It’s settled: Medical evidence is not required for moral damages suffered by employeesIn employment law, moral damages are awarded to compensate an employee for the employer’s bad-faith manner of dismissal where it was reasonably foreseeable that such conduct would lead to the plaintiff’s mental distress. The question of whether a plaintiff is required to adduce medical evidence in order to obtain moral damages has plagued litigators in this area.
Canadian courts have rendered contradictory decisions, and counsel on both sides have been able to point to appellate authority that supports their clients’ position.
Published in Web exclusive content
Queering refugee claims: IRB gets rid of problematic stereotypes and impossible paradoxesKudos to Canada’s Immigration and Refugee Board for its new guideline designed to prevent queer refugee claims from being unfairly dismissed.  
Published in Web exclusive content
Monday, 01 May 2017 09:01

Court Delays

Court DelaysR. v. Jordan was a wakeup call, but did it really address root causes?
Monday, 01 May 2017 09:00

The solution to court delays

Did the Supreme Court of Canada help anything when it released R. v. Jordan last July, giving courts a timeline before criminal charges are stayed due to delay? Regardless of how you answer that question, you can’t deny that the decision has had an effect. The SCC essentially launched a grenade into the debate about trial delays and how to fix them.
Published in Commentary
Monday, 10 April 2017 09:00

Piercing the judicial veil

Piercing the judicial veilWhen I started practising, it seemed that judges were revered, hardly questioned, seldom heard in public and occupied rarified positions in our society. Not many people would suggest that a judge lived on their street or rode the bus. No one would question their judgments, ethics or stability and certainly not in the media.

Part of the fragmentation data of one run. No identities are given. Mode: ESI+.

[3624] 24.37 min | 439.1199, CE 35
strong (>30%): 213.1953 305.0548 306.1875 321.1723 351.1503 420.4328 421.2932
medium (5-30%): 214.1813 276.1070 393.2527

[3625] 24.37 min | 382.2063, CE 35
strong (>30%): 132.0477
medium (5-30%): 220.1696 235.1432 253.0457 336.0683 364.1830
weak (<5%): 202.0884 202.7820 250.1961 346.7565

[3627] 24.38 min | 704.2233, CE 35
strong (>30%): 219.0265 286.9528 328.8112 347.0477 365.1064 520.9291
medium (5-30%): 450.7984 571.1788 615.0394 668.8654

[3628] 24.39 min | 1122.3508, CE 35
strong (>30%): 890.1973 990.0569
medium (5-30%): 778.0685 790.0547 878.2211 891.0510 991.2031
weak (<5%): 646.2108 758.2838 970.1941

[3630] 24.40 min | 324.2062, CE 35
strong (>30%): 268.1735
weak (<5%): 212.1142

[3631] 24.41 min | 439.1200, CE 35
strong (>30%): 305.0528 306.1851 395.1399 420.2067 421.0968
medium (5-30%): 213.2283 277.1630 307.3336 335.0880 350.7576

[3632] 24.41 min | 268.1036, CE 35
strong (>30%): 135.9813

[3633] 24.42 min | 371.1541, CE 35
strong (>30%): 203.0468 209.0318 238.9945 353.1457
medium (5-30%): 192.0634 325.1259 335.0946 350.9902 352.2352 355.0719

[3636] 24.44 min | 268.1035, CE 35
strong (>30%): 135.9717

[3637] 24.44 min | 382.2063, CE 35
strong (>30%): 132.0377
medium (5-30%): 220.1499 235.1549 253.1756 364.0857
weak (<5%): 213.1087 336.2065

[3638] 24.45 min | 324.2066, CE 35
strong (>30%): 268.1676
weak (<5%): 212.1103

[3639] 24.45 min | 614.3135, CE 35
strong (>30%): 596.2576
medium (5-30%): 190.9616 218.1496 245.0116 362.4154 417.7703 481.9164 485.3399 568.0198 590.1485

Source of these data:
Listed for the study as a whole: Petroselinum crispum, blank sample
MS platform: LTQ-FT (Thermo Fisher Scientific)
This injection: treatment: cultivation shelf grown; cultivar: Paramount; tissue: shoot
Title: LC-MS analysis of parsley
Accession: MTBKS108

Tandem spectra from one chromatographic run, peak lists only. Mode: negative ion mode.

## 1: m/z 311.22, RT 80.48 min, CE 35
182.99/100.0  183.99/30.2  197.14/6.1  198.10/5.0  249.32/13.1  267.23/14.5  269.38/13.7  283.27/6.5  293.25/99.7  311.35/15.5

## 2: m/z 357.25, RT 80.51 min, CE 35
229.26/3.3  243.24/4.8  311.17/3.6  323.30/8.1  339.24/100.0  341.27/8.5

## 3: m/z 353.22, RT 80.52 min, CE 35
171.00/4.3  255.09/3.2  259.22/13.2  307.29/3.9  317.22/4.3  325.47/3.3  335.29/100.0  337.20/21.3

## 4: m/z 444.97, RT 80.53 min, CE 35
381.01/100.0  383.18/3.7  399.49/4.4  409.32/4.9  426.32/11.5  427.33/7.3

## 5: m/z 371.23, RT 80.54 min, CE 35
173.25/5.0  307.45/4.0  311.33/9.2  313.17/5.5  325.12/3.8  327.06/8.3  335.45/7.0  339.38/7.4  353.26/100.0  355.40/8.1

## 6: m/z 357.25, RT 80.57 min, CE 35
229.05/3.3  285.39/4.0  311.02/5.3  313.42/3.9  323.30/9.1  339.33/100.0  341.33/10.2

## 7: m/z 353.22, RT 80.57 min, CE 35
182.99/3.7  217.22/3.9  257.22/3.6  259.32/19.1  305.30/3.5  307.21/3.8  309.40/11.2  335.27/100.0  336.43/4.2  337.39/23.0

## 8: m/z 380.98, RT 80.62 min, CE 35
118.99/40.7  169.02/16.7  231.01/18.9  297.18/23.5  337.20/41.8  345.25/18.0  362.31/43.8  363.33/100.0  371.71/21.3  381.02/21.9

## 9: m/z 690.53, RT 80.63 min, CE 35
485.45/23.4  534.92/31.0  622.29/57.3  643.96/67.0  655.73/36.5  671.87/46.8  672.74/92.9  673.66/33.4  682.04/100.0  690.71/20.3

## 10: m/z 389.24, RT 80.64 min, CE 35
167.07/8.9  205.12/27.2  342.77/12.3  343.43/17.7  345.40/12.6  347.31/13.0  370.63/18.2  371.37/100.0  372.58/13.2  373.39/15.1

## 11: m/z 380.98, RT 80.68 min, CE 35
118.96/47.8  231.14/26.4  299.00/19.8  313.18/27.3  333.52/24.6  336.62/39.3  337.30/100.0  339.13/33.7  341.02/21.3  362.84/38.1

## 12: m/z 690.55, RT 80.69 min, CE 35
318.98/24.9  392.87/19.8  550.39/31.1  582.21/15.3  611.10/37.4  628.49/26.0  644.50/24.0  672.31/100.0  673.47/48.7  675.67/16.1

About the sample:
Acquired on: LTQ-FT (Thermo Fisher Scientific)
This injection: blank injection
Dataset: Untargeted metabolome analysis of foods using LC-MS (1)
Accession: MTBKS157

Published in Web exclusive content
Supreme selfie: Talking A2J with a former Supreme Court of Canada justiceJudges, lawyers, law students and the public continue to grapple with the access to justice crisis that is far-reaching across the country. Too often, we lament that the system is too complex, too slow and too expensive. The most marginalized members of Canadian society experience significant barriers navigating the justice system on a daily basis.
Published in Latest News
How to keep sexual assault cases on trackCanada’s substantive and procedural sexual assault laws are pretty strong on the books. Consent must be affirmative, contemporaneous and continuous. Mistaken belief in consent must have an air of reality. Sexual history is presumptively inadmissible. Personal records are rarely relevant. Yet only one in 10 sexually assaulted women makes a report to the police and only one out of 10 of these complaints will result in a conviction.
Published in Web exclusive content
'Common employer’ versus the ‘corporate veil’: when competing doctrines collideWith Canada in a technical recession and our economic future even more blurred with the election of Donald Trump, Canadians are facing uncertainty, to put it mildly, when it comes to job security. Some of us watched with entertainment and others with horror as the details of Trump’s six corporate bankruptcies emerged during his election campaign. While Trump’s companies — mostly gaming and casino enterprises — have failed in a highly publicized manner, personally, Trump has, by most standards, escaped rather unscathed.
Published in Web exclusive content
Don’t blame crown attorneys for court delaysThe central thrust of Michael Spratt’s latest article is that the solution to Ontario’s overburdened criminal justice system is for the political wing of government to “reign in” what the author says are complacent, possessive and overzealous prosecutors.
Published in Web exclusive content
Thursday, 29 December 2016 09:00

Is it just mere formalities?

Is it just mere formalities?In Mennillo v. Intramodal Inc., the Supreme Court of Canada examined whether a corporation’s non-compliance with the corporate formalities of the Canada Business Corporations Act can constitute shareholder oppression.
Published in Issue Archive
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